- specific contraindications: aortic dissection and severe AR

Peripheral VA


- note back flow cannula to prevent limb ischaemia - oxygenated blood returned to aorta so lungs get little O2 risk blood -> may exacerbate lung ischaemia - lower body receives better perfusion


- good Q - can create high oxygen tensions


- relative lung ischaemia - non-pulsatile blood flow - possible poor perfusion of coronaries and cerebral vessels - distal limb ischaemia - risk of lung overventilation -> tissue alkalosis (monitor with ETCO2)

Central VA

- cannula into the ascending aorta or subclavian artery (needs back flow cannula)



- no preferential perfusion to lower body - no possibility of hypoxic perfusion of cerebral vessels - can use very large cannulae (high flows)


- need sternotomy and tissue dissection - predisposes to severe bleeding



- cannulae - tubing - pump - membrane oxygenator and heat exchanger - gas blender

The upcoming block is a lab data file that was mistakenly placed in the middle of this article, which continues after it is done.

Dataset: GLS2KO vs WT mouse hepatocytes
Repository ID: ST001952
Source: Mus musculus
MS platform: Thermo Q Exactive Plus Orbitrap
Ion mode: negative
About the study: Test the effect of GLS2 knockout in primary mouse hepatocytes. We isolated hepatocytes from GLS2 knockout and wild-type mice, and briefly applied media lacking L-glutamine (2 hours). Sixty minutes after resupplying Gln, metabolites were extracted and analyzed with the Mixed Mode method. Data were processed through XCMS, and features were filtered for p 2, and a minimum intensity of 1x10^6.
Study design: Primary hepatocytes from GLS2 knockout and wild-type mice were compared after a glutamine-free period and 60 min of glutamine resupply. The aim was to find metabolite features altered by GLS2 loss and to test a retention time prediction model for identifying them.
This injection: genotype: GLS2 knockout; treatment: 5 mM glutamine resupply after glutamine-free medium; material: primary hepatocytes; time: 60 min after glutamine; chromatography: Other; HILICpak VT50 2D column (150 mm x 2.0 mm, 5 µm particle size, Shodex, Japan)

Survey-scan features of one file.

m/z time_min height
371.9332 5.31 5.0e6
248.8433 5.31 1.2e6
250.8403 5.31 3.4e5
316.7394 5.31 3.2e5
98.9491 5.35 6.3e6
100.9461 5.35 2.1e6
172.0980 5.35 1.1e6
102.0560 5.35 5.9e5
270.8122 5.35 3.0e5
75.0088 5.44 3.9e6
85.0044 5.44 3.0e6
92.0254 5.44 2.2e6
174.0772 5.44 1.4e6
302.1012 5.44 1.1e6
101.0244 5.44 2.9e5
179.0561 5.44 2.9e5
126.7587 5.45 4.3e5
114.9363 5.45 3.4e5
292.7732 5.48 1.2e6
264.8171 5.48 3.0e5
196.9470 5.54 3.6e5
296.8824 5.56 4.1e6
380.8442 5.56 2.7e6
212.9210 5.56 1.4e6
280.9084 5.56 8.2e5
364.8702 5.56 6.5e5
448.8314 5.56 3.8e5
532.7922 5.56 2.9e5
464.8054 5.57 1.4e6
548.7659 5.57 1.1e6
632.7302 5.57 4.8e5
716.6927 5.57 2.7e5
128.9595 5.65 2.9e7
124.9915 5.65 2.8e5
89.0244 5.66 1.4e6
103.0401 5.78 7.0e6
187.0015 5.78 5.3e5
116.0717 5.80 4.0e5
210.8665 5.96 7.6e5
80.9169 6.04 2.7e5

- 15-23 Fr - arterial - venous - back flow - bicaval cannulae (available)


- therapeutic anticoagulation required (ACT 180-200) - all tubing is heparin bonded - blood must be kept flowing


- centrifugal or roller - patients on VV don’t require a pump as patients heart is working


- large surface area - integrated heat exchange



- assessment if ECMO is no longer required:


- PAC to assess pulmonary pressures - TOE - increasing pulsatility visible on arterial trace or increased MVO2 - turn down gas flow to oxygenator to assess respiratory function


- CXR - improved compliance - reduced PaCO2 - turn off gas flow to oxygenator and increase ventilation